Australia Post's ‘Future Ready IT’ program of work aims to build a new IT foundation so new products and services can be deployed faster.
While it was among the first of the projects Walduck initiated, it’s likely to be the last to reach the finish line.
“The analogy I used was that every time we wanted to build the second and third story on a building, we had to go back and address the foundation, which wasn’t ready to built on,” Walduck said.
Australia Post has migrated one data centre into a more modern facility and is working on a second. Several legacy computer rooms have been decommissioned. By the close of the year, Post will be operating from two modern facilities and will be set up to consume a vetted suite of cloud services.
The other two initiatives - the embedding of security into the development process, and the build of a digital delivery centre, are more or less considered complete.
The digital delivery centre was established as an innovation centre at arms length of the core Post business, set up to operate at a different speed to traditional IT processes.
The centre is largely a software development and integration house. Its developers, practiced in the agile methodology, set about creating online and mobile products such as Post’s Digital Mailbox.
Crucially, the centre aims to be an integrator and aggregator of digital services rather than building everything from scratch. Under Walduck, Australia Post is more likely to resell or reuse technology developed by third parties and equally to offer its own technology to be resold or reused elsewhere.
As a consumer of digital services, Australia Post now resells a range of white-labelled travel insurance, foreign exchange and international SIM card services, all value-added services to the identity verification services Post has long provided from its own stores.
The theory is, if an individual comes to an Australia Post outlet or website to apply for a passport, they are more than likely to be in the market for travel services.
Post’s digital delivery centre also offers APIs to allow software developers to expose key functions of Australia Post’s operations on their web pages. The three APIs Post has released to date as part of a beta program allow e-commerce vendors to embed Australia Post’s postage calculator, delivery options or payments engine into their sites. More APIs are promised.
Organisations as large as eBay have embedded these widgets into their shopping trolley carts. A customer can confirm shipping and delivery costs, while merchants can easily print shipping labels and both can track shipping events, all using services made available by Australia Post.
“We don’t believe we can dominate where consumers do business online,” Walduck said.
“Our digital strategy is about making our capabilities available to be integrated into the digital offerings of other organisations. That involves us modularising the capabilities we’ve got for consumption by others.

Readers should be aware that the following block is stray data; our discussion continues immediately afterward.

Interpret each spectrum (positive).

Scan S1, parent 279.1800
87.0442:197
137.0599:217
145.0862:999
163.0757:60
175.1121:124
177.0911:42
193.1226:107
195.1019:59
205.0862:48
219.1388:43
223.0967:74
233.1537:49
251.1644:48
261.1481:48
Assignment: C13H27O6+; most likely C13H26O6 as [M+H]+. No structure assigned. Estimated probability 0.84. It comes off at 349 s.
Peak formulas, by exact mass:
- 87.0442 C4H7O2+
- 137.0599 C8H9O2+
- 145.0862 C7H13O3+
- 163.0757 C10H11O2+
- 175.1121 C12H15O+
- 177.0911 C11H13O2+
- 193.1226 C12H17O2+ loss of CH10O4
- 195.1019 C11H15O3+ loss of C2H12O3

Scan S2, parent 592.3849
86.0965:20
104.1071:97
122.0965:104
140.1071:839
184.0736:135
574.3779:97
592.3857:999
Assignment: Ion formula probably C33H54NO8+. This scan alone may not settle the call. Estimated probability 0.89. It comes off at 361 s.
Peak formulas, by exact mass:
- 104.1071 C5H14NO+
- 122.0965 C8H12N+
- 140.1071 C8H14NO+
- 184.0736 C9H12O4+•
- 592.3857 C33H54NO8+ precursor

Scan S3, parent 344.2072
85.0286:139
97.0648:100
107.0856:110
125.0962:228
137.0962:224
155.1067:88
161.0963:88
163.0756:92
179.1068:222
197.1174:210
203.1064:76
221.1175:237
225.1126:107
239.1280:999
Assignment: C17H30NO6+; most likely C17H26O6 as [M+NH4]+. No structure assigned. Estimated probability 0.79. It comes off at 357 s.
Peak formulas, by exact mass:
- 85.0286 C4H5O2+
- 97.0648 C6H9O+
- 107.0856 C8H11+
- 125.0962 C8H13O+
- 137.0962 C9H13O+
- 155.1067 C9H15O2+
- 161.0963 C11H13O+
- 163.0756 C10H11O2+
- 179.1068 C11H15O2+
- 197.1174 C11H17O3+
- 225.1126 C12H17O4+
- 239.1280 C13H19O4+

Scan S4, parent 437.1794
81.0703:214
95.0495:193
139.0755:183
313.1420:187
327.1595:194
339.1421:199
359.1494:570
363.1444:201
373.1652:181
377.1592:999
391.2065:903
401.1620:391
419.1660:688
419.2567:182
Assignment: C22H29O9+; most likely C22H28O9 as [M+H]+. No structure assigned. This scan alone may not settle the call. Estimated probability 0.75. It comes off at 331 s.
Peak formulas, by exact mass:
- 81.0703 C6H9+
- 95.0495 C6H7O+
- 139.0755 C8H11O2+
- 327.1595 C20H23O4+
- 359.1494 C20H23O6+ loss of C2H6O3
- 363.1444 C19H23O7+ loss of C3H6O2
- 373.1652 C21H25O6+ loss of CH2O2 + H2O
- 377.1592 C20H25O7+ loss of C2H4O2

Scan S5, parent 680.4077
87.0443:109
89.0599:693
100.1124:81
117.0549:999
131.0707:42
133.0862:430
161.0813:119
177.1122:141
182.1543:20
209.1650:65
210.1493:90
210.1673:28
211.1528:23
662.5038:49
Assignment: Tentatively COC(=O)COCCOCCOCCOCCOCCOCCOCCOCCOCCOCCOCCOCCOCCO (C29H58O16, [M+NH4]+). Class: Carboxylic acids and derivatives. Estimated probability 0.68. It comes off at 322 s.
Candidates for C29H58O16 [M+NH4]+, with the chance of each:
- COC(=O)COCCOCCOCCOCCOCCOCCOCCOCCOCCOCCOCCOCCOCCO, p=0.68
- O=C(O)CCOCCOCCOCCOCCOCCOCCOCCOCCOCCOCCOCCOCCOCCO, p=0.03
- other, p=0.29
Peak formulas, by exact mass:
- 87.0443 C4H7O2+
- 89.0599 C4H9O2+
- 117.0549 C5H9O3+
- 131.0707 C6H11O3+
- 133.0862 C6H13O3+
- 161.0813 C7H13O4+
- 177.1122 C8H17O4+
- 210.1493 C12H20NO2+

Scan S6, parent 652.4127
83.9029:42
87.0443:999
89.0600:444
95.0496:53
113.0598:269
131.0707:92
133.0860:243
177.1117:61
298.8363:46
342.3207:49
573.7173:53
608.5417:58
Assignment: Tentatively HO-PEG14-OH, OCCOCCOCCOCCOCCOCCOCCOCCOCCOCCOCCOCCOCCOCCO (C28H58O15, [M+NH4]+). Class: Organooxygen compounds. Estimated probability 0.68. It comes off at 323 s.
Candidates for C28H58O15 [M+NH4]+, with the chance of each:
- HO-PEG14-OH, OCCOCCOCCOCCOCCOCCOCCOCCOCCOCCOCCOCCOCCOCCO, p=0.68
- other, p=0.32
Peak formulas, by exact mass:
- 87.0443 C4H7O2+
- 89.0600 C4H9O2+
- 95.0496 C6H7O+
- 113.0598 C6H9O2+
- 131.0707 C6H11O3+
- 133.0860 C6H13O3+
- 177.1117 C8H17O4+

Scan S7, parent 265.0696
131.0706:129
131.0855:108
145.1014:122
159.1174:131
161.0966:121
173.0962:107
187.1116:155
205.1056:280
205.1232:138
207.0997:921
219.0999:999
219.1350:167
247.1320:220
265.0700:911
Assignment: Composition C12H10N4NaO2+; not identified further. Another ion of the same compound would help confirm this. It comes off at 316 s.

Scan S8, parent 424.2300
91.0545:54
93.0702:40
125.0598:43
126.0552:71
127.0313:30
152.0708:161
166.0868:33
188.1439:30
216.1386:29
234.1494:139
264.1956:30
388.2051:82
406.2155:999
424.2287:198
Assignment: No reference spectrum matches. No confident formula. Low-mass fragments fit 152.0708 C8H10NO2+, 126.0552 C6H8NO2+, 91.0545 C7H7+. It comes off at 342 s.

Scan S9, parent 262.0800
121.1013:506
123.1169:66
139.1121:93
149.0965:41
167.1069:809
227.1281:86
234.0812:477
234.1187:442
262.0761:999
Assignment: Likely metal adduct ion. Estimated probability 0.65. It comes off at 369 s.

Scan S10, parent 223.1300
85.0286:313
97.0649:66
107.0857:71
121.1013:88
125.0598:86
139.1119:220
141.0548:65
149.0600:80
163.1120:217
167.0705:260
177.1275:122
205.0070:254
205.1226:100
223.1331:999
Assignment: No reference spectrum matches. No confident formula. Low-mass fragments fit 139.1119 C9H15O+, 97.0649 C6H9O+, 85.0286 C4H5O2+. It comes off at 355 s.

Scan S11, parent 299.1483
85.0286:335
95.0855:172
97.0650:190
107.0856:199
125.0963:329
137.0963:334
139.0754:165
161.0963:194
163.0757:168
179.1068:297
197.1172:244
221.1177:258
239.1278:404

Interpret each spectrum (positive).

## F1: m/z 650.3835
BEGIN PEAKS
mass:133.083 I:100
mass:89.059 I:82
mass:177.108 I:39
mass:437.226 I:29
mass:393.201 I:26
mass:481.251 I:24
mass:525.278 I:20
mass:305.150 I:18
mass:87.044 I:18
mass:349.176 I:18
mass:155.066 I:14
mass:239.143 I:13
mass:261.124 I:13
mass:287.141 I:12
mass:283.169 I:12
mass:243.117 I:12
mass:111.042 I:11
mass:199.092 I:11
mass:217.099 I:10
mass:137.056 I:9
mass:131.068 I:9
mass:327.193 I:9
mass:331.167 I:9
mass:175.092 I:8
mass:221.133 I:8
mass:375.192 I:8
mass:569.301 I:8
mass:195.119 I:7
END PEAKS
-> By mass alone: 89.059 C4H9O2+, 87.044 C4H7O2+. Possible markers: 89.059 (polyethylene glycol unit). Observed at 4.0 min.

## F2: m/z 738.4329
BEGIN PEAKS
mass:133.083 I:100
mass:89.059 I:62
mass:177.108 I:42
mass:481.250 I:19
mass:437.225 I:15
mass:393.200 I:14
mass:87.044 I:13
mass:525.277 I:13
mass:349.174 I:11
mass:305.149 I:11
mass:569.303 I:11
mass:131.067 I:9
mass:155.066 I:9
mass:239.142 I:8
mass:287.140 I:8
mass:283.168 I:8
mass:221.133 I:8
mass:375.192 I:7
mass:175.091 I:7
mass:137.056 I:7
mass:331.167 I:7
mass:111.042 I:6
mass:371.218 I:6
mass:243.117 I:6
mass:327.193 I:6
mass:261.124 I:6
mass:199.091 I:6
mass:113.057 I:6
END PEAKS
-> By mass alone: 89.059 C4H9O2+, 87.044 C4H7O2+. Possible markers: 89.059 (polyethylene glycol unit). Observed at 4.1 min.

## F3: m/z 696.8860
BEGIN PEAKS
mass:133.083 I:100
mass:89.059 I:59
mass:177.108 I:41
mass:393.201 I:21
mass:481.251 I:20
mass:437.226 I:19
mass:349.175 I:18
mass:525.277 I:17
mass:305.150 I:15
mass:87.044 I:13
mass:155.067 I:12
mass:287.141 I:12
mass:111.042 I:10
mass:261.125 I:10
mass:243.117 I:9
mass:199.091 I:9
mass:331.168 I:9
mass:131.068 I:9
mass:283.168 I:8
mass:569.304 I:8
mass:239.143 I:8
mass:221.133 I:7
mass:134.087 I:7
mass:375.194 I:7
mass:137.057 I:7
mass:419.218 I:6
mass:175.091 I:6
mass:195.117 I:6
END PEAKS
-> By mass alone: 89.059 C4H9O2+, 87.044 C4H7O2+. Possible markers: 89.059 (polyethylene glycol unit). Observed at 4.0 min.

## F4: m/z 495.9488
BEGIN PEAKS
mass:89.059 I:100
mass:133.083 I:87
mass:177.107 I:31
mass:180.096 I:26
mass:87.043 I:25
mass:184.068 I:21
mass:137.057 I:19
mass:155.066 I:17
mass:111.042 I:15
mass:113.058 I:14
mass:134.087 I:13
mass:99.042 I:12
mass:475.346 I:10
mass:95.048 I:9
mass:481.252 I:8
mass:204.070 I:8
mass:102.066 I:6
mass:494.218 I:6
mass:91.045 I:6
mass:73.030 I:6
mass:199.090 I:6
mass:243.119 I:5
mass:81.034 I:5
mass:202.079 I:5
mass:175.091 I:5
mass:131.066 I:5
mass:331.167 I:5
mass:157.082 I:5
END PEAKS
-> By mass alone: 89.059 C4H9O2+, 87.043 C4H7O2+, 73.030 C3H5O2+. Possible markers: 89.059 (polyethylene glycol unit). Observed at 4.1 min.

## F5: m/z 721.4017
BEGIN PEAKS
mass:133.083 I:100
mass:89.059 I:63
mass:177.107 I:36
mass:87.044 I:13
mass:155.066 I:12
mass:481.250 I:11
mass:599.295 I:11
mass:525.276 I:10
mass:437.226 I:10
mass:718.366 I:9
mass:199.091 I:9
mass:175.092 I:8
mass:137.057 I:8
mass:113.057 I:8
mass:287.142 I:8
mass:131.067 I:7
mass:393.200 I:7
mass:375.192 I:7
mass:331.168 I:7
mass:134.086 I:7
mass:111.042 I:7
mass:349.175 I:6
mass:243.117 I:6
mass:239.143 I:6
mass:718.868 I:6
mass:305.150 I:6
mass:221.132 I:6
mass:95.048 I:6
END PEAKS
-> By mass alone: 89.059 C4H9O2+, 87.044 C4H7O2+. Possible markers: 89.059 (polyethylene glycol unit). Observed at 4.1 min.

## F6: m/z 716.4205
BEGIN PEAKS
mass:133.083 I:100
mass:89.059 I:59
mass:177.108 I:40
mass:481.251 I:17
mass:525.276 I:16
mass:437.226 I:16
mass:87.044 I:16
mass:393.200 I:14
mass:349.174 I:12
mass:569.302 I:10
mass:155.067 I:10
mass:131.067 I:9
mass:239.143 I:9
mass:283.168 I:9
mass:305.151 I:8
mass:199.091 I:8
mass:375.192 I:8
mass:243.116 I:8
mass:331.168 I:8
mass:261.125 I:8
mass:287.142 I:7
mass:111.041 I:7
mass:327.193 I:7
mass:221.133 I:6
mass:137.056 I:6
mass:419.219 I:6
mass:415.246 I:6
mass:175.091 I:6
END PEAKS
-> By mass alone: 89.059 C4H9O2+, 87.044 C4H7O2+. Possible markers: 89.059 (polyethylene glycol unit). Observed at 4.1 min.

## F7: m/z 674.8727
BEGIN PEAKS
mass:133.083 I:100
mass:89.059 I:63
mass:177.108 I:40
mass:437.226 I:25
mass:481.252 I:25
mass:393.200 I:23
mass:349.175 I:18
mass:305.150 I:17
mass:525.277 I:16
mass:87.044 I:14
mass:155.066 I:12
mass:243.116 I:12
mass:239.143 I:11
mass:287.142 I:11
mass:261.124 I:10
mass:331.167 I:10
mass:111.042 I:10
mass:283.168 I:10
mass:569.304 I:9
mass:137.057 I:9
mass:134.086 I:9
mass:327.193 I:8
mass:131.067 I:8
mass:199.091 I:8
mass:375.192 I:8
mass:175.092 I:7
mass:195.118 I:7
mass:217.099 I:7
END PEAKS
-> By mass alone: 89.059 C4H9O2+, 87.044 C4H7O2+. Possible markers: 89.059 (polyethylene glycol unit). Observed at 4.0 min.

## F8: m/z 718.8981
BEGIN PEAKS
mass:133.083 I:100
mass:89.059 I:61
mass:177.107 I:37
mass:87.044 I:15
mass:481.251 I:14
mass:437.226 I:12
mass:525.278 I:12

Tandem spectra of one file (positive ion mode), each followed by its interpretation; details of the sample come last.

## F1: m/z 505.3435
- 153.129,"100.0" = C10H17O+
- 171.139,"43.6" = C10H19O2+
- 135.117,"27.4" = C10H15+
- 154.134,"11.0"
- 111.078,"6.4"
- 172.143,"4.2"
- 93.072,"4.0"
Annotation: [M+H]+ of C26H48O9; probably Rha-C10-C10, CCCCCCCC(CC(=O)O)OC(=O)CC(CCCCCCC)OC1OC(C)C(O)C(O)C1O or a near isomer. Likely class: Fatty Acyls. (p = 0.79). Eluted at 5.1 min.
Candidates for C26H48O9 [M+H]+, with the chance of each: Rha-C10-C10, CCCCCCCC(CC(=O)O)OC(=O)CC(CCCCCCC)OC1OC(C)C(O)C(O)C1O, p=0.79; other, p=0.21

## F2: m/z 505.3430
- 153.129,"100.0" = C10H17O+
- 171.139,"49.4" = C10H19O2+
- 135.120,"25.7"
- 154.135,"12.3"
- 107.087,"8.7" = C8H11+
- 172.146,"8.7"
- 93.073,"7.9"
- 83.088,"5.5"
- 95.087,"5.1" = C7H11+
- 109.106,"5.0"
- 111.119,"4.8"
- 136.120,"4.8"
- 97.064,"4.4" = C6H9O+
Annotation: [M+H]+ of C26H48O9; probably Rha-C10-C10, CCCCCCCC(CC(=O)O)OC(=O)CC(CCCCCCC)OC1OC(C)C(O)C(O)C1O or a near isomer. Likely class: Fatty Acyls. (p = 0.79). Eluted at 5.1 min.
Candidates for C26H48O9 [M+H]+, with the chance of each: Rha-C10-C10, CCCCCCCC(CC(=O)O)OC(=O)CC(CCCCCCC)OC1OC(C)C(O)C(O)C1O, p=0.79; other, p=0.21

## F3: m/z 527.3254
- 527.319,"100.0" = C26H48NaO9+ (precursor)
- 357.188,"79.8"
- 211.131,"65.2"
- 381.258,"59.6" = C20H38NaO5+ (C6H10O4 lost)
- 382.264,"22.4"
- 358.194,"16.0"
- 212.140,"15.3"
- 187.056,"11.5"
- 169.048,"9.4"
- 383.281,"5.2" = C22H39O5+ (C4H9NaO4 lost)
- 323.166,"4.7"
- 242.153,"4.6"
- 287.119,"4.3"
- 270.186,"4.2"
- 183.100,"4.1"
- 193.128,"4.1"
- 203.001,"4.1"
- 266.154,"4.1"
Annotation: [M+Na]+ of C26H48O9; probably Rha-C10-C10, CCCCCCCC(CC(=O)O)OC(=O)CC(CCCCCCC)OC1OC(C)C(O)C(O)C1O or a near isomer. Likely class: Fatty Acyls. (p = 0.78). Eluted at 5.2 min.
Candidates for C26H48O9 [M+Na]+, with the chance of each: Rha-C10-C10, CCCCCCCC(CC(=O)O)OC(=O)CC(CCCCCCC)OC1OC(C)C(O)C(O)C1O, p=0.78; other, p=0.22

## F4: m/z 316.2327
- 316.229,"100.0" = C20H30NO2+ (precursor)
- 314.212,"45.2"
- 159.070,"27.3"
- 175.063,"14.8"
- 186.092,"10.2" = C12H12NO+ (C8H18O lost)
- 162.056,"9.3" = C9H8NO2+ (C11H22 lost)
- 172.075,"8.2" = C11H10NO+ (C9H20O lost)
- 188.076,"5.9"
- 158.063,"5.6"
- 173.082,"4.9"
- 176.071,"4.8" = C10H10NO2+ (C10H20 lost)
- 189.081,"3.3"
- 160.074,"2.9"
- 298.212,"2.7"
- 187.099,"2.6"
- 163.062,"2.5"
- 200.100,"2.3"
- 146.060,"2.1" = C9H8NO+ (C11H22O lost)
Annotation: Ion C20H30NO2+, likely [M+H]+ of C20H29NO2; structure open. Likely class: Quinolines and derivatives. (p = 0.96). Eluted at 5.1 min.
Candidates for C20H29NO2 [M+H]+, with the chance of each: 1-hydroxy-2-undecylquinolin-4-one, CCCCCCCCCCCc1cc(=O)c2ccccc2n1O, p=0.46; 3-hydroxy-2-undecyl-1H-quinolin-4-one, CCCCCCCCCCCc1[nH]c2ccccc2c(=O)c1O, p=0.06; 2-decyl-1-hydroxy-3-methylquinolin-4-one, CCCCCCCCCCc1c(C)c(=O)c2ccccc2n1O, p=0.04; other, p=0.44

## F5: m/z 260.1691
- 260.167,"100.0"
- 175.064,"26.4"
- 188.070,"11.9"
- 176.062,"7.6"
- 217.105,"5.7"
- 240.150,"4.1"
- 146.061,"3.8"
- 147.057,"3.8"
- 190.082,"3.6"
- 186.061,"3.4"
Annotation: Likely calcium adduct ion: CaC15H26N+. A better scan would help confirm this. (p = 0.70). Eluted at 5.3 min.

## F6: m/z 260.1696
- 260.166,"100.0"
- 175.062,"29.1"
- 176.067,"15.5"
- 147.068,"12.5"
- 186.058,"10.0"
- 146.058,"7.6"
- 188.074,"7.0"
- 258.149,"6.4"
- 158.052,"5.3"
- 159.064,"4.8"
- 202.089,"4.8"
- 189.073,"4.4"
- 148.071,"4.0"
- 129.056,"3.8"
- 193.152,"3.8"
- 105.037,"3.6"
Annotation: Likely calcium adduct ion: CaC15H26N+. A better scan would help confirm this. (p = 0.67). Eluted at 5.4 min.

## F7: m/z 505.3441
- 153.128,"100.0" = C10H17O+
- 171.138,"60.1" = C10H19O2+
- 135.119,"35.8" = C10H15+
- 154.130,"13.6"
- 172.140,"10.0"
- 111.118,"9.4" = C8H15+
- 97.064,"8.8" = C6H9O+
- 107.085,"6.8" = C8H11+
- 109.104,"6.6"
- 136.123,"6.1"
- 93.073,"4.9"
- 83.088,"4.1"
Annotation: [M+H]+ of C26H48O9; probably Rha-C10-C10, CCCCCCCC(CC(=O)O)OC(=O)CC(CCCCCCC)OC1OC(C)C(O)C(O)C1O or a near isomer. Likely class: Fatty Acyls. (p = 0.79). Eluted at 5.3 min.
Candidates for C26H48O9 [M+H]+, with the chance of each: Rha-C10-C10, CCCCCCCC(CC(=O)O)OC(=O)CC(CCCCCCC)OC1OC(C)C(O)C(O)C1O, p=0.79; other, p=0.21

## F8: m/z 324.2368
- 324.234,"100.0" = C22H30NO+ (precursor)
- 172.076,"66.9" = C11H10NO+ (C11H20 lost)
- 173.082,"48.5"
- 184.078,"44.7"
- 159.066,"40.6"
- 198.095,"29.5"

“We want our products and services to be part of wherever our customers choose to do transactions.”
Walduck believes the role of IT has to change to offer services to customers where they wish to transact, rather than attempt to build and host everything themselves.
“The next realm of IT is how services can be delivered by multiple organisations in a beautifully integrated way,” he said. “It’s about developing an ability to compose services of multiple parts and it’s about our ability to link services together.
“I’m sure the technology vendors may disagree, but my theory is we don’t need any more technology. We have all the technology we need to create the next generation of services for our customers. What we need to do is to rethink how we team and collaborate with other organisations to serve our customers.
“Digital disruption has completely changed what customers expect of us. They will use services where it's fundamentally easier to do what they need to do.”
Disrupting from within
The digital delivery centre has matured as a capability to the point where it “no longer needs to be in a transformation program,” Walduck said.
Invariably, it's likely to be absorbed into the mainstream of Australia Post’s operations and influence the broader culture of the organisation.
“There is a lot of management theory out there about how to create the ability to innovate from within,” Walduck said. “I look at it this way: the responsibility for digitisation lies with every leader in Australia Post, not just the CIO. The focus on digitisation and disruption is every leader’s responsibility.
“I often get asked how leaders should drive a change agenda. Any future enterprise leader - of which CIOs should be one - must help other leaders understand why action is needed.
“Ultimately if there is one thing the work I’ve done here has taught me, it’s that if your burning platform is clear, that drives change. You must establish a clear burning platform for change.”
Australia Post isn’t short of one. In June, Fahour announced the latest tranche of job cuts since he was brought onboard, and warned that Post won’t be able to meet its current mail delivery workload within a few short years unless it streamlines services or is freed of regulatory burden.
Which brings us back to Walduck’s perverse pleasure in attempting the near-impossible. Its rewarding, if only because it can’t be boring.
“I’ve just been lucky enough to work on problems that have that clear burning platform,” he said.
“I’m lucky to have the job I do. Our business underpins the massive scale and volume of a lot of commerce in Australia. We are the physical embodiment of enabling the digital economy.”